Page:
By God, it was my right. No one could tell me I couldn't chop new roads through national forest land with my off-road vehicle and my chainsaw.
I paid my taxes. This land belonged to me. If a few trees had to be cut and some makeshift roads had to be opened, well, too bad. It was worth it if I got to have a little more fun. My buddies in New Mexico and millions more around the country probably felt the same way.
Then I began to notice something about the Carson National Forest near Taos, N.M. The elk were leaving, migrating somewhere else, and the quality of the hunts I'd enjoyed began to decline. And I noticed something else: The elk were moving to areas where they didn't have to face harassment from rogue off-road vehicle-users like me.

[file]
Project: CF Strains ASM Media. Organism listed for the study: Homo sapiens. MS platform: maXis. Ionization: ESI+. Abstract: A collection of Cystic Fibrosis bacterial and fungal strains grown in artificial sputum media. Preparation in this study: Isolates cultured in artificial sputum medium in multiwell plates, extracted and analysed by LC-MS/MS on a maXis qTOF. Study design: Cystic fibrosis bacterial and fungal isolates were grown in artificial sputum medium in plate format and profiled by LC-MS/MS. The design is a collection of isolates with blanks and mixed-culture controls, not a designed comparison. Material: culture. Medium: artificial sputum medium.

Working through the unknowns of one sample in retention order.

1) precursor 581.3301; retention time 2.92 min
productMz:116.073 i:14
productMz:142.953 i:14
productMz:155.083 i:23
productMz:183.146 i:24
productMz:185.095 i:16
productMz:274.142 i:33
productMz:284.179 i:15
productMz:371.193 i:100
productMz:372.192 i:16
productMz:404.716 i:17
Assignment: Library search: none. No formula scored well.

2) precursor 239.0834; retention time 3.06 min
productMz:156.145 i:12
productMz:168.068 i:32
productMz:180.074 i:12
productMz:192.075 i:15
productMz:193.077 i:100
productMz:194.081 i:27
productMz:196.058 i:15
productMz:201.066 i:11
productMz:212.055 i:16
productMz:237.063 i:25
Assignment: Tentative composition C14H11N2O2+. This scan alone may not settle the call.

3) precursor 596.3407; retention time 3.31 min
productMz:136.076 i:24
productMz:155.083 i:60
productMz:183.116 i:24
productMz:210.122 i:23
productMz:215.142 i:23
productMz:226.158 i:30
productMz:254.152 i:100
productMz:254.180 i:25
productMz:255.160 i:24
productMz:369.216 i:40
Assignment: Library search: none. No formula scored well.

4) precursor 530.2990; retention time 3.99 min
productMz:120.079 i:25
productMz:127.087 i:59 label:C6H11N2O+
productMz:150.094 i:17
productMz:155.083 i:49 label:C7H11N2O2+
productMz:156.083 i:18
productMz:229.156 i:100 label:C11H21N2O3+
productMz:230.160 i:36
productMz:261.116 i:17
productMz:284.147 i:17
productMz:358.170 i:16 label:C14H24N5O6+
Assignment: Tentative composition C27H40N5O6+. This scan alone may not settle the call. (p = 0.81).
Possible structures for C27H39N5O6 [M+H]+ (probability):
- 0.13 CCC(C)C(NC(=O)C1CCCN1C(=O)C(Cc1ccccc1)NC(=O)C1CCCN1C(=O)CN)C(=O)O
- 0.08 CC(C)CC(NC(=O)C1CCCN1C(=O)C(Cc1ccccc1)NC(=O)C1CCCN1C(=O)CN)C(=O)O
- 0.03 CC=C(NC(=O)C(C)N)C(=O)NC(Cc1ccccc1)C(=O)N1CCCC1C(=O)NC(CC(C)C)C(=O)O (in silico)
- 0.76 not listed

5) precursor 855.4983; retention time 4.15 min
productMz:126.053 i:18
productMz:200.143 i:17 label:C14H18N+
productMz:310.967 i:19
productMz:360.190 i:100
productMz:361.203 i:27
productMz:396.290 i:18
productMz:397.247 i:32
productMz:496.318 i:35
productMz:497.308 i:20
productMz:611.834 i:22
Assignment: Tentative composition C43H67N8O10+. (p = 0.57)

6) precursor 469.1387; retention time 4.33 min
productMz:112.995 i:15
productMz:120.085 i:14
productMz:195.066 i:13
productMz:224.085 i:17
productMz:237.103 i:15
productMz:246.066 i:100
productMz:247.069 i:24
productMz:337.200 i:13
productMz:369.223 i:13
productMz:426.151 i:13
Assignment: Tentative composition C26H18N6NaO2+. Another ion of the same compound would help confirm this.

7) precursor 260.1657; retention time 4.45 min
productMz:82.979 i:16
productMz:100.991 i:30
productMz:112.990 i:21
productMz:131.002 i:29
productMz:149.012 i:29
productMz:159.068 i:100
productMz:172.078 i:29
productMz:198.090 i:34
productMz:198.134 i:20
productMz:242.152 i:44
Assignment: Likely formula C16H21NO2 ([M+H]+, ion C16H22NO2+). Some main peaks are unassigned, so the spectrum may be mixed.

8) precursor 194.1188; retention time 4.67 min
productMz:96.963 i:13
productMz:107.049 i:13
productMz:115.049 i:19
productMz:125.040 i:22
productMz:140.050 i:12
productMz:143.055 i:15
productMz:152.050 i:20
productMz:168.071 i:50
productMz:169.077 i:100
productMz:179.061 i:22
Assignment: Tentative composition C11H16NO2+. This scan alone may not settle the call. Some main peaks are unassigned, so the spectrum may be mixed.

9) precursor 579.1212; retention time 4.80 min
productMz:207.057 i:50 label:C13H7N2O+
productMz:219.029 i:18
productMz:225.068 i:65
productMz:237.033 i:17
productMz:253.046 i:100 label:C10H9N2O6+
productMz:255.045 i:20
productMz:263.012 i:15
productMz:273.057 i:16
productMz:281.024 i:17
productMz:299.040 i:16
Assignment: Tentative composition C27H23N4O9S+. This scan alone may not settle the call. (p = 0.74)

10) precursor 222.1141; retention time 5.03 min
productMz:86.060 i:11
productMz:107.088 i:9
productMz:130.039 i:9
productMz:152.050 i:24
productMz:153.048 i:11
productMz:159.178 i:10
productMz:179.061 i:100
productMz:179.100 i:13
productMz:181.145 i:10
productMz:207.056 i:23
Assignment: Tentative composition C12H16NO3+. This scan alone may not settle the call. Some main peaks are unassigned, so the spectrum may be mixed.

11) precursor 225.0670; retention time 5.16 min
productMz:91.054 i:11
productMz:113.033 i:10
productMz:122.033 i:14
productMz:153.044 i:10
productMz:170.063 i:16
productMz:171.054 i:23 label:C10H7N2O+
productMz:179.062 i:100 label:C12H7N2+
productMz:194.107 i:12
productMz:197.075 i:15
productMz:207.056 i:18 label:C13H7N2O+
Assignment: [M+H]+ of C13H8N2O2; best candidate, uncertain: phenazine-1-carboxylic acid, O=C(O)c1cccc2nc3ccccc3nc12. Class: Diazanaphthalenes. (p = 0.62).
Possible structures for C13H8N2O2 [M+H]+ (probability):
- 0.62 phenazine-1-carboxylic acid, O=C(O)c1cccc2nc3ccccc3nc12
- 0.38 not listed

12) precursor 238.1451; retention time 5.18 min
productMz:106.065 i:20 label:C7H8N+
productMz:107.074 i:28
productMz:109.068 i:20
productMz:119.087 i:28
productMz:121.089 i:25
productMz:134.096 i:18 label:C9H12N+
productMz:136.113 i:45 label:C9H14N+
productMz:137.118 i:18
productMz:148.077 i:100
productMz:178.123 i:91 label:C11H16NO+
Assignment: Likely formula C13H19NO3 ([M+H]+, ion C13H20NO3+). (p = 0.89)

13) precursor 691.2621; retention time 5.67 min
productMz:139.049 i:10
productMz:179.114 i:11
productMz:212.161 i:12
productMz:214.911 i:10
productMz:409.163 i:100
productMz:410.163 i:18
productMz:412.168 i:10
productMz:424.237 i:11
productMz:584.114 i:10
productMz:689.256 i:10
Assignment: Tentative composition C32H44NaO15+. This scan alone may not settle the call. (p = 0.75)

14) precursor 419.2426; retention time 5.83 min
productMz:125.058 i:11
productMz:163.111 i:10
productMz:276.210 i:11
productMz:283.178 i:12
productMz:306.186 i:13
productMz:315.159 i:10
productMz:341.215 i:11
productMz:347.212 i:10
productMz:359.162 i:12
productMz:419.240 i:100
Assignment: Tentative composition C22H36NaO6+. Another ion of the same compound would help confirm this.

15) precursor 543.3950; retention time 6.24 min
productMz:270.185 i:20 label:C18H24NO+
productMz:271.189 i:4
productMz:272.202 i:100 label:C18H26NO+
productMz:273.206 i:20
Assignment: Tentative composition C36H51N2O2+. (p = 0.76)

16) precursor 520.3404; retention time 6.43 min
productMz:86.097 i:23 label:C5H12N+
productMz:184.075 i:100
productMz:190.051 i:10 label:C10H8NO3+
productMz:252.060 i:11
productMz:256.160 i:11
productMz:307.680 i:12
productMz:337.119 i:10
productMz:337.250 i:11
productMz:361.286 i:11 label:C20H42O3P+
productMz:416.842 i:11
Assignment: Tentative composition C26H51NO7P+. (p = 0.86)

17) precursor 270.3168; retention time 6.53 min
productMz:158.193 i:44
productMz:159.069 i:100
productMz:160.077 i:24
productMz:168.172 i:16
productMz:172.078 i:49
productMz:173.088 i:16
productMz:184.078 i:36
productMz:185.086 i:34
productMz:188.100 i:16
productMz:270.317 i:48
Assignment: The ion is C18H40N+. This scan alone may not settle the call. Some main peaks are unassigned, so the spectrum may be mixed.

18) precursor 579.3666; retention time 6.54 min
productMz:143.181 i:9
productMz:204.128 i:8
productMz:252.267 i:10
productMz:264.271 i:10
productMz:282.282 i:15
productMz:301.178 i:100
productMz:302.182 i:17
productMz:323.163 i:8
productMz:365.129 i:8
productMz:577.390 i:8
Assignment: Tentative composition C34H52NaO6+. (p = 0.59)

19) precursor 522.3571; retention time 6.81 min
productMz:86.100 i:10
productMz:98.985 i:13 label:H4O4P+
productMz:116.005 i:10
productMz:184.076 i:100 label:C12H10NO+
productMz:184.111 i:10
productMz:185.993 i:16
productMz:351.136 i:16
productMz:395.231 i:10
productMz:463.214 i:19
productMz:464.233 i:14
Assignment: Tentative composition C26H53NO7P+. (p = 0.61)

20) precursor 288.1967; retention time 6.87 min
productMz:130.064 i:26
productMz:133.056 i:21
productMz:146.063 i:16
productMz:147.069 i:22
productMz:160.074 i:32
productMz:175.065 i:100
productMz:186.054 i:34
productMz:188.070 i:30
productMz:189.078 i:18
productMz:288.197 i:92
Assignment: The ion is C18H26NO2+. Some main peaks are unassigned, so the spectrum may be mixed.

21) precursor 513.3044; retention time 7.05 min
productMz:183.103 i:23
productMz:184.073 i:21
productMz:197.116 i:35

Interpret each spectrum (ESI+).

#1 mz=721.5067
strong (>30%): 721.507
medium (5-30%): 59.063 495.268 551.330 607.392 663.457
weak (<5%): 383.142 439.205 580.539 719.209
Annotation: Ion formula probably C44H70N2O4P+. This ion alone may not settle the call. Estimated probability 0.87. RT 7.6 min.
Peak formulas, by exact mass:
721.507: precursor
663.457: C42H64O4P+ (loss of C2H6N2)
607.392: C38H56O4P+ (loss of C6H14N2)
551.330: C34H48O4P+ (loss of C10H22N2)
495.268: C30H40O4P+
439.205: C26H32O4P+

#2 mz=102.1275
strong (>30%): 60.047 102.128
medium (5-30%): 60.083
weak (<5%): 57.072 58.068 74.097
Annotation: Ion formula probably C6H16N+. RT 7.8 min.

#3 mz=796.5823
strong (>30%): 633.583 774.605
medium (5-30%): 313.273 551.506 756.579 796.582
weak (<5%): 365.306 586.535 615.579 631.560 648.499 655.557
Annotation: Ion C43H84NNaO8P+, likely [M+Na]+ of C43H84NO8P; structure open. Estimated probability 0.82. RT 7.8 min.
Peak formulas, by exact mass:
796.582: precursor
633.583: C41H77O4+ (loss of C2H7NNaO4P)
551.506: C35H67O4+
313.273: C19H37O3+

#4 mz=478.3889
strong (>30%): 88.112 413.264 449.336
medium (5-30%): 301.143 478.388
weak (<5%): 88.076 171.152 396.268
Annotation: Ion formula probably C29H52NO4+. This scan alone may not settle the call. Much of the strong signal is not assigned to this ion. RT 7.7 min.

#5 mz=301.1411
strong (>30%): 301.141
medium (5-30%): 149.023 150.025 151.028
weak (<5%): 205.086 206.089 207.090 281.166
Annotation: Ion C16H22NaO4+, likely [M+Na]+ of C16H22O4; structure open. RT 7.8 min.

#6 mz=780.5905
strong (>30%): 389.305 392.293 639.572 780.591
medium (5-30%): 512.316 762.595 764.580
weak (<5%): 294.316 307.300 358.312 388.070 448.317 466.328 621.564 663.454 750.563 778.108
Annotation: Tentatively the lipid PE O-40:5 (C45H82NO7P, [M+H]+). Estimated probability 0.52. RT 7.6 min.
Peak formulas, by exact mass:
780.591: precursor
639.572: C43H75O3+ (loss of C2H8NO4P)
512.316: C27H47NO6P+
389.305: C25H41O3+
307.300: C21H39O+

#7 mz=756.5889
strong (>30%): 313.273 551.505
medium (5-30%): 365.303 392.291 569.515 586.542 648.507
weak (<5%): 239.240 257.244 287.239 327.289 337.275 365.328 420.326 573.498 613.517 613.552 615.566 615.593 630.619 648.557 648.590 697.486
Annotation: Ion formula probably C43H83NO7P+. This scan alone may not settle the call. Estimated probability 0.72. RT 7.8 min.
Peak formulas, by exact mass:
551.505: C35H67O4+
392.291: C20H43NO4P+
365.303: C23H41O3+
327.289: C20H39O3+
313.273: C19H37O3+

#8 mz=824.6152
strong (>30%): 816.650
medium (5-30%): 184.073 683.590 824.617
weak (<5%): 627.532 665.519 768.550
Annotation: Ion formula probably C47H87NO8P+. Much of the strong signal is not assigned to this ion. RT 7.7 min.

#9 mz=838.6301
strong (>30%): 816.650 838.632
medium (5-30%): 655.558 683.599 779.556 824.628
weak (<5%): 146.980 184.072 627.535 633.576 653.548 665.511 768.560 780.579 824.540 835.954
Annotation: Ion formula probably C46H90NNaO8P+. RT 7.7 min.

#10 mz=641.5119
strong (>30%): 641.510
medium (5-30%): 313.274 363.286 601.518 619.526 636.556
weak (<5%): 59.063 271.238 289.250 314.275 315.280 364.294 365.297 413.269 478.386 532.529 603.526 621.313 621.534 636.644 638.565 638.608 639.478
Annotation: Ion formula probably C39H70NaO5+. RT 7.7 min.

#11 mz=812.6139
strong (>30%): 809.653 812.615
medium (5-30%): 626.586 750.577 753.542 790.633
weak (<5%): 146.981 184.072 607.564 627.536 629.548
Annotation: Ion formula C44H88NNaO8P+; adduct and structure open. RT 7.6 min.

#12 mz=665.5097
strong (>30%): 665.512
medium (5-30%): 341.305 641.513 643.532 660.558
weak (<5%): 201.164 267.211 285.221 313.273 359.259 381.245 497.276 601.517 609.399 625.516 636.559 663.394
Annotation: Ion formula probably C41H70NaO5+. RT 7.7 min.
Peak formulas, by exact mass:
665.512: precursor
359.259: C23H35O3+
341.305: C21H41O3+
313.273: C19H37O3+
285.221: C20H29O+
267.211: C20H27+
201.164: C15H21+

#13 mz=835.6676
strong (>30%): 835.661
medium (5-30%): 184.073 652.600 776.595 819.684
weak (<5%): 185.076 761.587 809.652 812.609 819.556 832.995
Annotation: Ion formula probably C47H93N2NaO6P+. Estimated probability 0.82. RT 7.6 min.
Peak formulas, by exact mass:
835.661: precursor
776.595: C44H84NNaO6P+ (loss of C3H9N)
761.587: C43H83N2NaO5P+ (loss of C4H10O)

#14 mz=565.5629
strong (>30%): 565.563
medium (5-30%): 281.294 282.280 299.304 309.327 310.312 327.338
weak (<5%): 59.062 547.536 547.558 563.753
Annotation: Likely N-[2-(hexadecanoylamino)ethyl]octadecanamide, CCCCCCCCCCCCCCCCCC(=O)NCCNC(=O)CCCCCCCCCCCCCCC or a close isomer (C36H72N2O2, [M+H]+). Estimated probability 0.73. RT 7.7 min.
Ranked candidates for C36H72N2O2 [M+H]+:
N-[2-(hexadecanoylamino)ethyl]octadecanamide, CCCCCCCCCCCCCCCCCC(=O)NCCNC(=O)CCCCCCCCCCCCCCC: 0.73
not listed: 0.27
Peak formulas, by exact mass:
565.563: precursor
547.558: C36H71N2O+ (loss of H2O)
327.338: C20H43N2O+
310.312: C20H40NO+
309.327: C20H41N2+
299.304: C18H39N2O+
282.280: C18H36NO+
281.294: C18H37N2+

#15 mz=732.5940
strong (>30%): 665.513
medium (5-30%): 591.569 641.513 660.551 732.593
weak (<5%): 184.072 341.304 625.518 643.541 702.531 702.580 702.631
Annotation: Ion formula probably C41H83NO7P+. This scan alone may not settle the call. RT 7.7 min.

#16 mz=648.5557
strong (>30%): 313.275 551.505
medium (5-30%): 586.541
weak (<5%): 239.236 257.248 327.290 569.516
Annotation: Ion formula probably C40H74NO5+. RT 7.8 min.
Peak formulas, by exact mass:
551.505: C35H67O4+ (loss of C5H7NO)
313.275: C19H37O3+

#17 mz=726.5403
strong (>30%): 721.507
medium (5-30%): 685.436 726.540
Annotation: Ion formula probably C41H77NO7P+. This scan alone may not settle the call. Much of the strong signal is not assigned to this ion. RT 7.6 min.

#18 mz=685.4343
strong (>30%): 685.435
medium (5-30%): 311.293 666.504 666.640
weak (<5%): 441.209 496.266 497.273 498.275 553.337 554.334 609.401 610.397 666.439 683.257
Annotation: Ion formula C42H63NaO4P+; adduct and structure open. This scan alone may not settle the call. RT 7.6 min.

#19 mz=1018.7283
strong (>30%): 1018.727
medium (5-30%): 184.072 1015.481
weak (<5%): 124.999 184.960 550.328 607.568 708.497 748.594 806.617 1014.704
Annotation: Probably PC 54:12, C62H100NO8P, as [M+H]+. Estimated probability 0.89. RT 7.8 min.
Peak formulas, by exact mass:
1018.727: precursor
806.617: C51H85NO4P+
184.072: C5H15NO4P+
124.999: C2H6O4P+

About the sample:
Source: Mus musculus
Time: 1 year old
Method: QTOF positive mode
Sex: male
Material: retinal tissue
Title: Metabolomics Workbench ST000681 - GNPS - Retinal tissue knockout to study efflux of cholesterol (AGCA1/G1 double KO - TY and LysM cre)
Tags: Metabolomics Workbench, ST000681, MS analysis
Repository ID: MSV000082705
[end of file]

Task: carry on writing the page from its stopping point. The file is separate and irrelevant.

I remained quiet about this for years, but when a group of thoughtless riders ruined my own hunting experience, I had no choice but to think hard about what I'd been doing. It was time for me to change my habits and to speak out openly on behalf of reasonable and responsible off-road use...